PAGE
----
SE CAPSTONE: Introduction of Systems Engineering into an Undergraduate Multidisciplinary Capstone CourseWith a shortage of systems engineers projected in coming years, increasing the pool andcapabilities of systems engineering talent is essential. Given the relatively small number ofsystems engineering undergraduate programs across the country, alternative strategies must bedeveloped to bring systems engineering elements into the traditional engineering disciplines. Inthis paper, we report on our efforts to introduce systems engineering elements into anundergraduate multidisciplinary capstone design course. The multidisciplinary capstone course atXXXX University attracts students from chemical engineering, electrical engineering,mechanical engineering, industrial engineering, and biomedical engineering, students whootherwise have little or no exposure to systems engineering. The multidisciplinary capstonecourse is structured to have design teams of three-to-five students work on client-sponsored anddesign projects, which may be from industry, community service organizations, and government.In contrast to discipline-specific capstone courses, the multidisciplinary capstone is intended tohave teams with students from three-or-more fields.Using the existing framework of the multidisciplinary capstone course, systems engineering isintroduced through inclusion of eight systems engineering modules covering requirementsanalysis, systems thinking, systems engineering fundamentals, systems architecture, problemsolving, verification and validation, project management, and decision and risk analysis. Eachmodule consists of readings, lecture, and hands-on applications. Modules are introduced in afashion and sequence such that students can directly apply them to their design projects. Forexample, following the module on requirements analysis students go through the requirementselicitation process to develop the system requirements for their projects. The multidisciplinarycapstone design course has also been restructured to follow a more traditional systemsengineering life cycle, going from mission statement, system requirements review, conceptualdesign review, preliminary design review, and finally, critical design review.To measure the effectiveness of our strategy for increasing awareness and understanding ofsystems engineering amongst non-systems engineering students, pre- and post-course assessmenttools have been developed. Formative assessment tools measured this learning outcome alongwith the students’ perceptions of learning. The pre-test survey, to determine students’ priorknowledge of systems engineering, was taken by the students during the first class meeting.During this first class, students individually read a case study; posted to the course Blog toanswer questions relative to the case; and after having discussed the case with their respectiveteams, again posted to the Blog regarding any change from their initial comments based on theteam discussion. The students posted weekly to the Blog to report on their team’s progress. TheBlog was monitored by the faculty and course mentors from the field of systems engineering.The assessment team summarized the weekly posts for themes and commonalities. The post-testsurvey, a repeat of the initial survey, was taken by the students at the end of the semester todetermine if their knowledge of systems engineering improved as a result of being involved withthe course.The purpose of this paper is to share the lessons learned in imbedding systems engineeringpedagogy into a senior capstone design course and to share assessment data of student learningperceptions and faculty perceptions of this pedagogical approach. Preliminary findings indicatethat the awareness of the students and faculty to systems engineering teaching and learningincreased as a result. Individuals who are involved in the design and development of assessmenttools and pedagogy for capstone design projects from any discipline may be interested in thispaper.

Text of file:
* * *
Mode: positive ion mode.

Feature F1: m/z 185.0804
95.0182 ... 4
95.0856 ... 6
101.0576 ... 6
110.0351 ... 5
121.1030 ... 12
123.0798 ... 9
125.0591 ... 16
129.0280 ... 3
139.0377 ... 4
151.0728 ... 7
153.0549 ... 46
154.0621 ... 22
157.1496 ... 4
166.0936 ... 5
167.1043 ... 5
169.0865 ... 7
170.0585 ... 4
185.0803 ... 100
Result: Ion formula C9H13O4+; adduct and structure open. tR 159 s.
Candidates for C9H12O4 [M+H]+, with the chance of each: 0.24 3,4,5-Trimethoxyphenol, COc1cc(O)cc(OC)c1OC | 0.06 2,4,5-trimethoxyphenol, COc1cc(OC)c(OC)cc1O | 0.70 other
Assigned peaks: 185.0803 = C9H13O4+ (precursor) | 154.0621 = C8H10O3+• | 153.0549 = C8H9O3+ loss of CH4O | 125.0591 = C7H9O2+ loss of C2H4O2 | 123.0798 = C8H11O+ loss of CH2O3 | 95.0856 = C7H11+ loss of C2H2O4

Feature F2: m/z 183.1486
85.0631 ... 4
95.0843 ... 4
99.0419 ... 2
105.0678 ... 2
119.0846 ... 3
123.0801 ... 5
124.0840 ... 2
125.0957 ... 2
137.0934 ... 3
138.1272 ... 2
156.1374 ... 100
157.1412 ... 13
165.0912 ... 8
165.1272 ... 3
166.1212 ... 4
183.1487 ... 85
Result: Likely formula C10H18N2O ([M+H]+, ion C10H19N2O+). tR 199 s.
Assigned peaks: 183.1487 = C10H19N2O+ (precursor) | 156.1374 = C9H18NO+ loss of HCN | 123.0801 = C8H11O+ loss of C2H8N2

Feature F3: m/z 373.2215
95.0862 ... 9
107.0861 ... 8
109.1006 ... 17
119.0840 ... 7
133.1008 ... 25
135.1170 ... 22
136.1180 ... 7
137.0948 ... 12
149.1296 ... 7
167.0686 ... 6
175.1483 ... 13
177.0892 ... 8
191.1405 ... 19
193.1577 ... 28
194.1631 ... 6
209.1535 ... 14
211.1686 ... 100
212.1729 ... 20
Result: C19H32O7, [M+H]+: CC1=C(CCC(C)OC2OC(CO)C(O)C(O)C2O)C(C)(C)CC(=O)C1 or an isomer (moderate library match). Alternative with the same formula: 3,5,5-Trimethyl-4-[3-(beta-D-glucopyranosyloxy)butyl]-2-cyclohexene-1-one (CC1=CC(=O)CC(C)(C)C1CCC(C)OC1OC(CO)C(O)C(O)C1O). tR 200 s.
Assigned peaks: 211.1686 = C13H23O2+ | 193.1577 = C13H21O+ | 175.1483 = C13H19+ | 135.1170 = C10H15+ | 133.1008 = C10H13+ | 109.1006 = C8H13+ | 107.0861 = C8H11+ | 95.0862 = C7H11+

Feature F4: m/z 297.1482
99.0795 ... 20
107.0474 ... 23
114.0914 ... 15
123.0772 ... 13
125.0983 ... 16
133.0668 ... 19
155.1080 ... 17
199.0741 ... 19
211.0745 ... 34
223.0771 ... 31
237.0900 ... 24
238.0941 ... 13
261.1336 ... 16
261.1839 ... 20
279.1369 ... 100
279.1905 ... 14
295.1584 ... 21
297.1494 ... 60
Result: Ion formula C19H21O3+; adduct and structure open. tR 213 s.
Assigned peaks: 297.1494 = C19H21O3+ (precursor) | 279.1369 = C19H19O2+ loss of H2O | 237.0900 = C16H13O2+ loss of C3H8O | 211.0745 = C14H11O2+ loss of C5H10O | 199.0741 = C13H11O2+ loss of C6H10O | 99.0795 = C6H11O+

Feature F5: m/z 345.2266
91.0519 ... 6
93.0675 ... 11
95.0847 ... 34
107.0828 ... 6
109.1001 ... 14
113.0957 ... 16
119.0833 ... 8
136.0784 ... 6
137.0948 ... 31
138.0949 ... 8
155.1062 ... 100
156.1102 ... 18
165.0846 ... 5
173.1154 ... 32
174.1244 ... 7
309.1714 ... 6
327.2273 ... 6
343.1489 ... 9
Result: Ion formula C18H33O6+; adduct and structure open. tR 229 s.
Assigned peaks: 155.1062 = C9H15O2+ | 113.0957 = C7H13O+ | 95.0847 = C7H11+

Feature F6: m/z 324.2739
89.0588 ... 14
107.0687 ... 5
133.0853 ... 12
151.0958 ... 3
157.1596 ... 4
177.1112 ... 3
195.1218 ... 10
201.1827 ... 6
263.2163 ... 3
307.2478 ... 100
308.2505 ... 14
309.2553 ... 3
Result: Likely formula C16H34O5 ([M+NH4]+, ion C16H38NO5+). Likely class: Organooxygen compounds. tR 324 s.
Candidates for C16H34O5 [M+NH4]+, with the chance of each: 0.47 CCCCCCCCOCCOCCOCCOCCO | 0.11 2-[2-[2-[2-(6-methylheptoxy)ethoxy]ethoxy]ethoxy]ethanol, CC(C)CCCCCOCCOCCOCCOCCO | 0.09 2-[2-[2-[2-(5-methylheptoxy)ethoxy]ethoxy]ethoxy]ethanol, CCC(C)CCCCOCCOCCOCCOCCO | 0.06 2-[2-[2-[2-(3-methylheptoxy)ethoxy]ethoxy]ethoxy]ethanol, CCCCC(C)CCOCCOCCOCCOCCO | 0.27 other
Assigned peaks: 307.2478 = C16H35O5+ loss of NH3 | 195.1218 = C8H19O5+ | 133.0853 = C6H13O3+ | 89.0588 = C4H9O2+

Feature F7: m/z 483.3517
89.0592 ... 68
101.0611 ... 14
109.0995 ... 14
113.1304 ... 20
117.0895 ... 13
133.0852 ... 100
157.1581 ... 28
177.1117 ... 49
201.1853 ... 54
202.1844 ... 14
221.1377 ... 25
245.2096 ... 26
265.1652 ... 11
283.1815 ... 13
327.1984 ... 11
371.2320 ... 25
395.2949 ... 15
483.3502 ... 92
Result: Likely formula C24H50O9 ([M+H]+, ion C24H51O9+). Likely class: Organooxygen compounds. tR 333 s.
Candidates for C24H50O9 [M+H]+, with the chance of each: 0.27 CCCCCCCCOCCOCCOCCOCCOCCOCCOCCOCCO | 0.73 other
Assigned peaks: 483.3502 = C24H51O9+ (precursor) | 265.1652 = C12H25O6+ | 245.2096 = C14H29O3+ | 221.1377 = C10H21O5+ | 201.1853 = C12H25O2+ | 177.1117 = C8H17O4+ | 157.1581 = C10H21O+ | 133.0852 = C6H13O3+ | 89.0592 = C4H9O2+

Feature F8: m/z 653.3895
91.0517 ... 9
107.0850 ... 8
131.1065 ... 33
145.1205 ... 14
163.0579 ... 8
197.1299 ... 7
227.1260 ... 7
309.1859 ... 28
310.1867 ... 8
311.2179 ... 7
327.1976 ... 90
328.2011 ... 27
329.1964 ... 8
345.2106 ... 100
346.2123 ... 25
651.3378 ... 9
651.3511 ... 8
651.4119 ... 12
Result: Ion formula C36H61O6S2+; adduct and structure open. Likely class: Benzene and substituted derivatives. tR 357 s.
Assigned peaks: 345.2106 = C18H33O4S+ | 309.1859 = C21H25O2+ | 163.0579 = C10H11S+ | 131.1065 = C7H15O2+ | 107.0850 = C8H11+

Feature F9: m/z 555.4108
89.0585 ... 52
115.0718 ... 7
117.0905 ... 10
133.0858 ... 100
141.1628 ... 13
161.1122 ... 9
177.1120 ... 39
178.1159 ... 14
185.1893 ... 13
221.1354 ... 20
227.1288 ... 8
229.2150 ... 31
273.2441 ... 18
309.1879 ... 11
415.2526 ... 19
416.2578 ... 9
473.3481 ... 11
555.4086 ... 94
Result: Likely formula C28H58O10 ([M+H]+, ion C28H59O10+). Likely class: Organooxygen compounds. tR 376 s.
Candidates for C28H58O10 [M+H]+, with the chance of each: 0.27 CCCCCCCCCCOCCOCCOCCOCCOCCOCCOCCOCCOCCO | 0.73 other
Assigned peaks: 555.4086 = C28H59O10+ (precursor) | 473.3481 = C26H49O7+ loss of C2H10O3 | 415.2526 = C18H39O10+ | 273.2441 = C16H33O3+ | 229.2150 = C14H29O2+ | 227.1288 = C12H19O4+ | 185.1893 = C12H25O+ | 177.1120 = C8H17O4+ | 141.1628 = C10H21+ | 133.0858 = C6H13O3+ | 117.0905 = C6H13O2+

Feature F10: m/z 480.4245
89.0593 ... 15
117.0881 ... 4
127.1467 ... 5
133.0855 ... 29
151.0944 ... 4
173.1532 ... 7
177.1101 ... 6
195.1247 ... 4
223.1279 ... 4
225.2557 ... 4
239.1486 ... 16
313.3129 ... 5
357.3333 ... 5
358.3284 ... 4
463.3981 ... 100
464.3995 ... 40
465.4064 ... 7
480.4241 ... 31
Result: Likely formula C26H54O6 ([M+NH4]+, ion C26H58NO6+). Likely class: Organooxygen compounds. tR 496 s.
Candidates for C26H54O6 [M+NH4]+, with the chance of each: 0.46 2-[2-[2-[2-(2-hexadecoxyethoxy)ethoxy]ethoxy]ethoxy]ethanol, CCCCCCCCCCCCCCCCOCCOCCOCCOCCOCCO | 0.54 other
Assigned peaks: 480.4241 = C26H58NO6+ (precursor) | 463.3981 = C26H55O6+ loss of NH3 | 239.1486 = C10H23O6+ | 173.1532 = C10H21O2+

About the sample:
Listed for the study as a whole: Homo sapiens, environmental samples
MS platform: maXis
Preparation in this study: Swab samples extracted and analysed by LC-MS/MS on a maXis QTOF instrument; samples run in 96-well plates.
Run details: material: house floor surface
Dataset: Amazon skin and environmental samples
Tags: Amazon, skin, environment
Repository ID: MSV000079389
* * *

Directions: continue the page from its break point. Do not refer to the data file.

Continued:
Nemes, J. A., & Hochstedt, K. S., & Brannon, M. L., & Kisenwether, E. C., & Capuro, R. M., & Bilen, S. G. (2011, June), SE CAPSTONE: Introduction of Systems Engineering into an Undergraduate Multidisciplinary Capstone Course Paper presented at 2011 ASEE Annual Conference & Exposition, Vancouver, BC. https://peer.asee.org/18936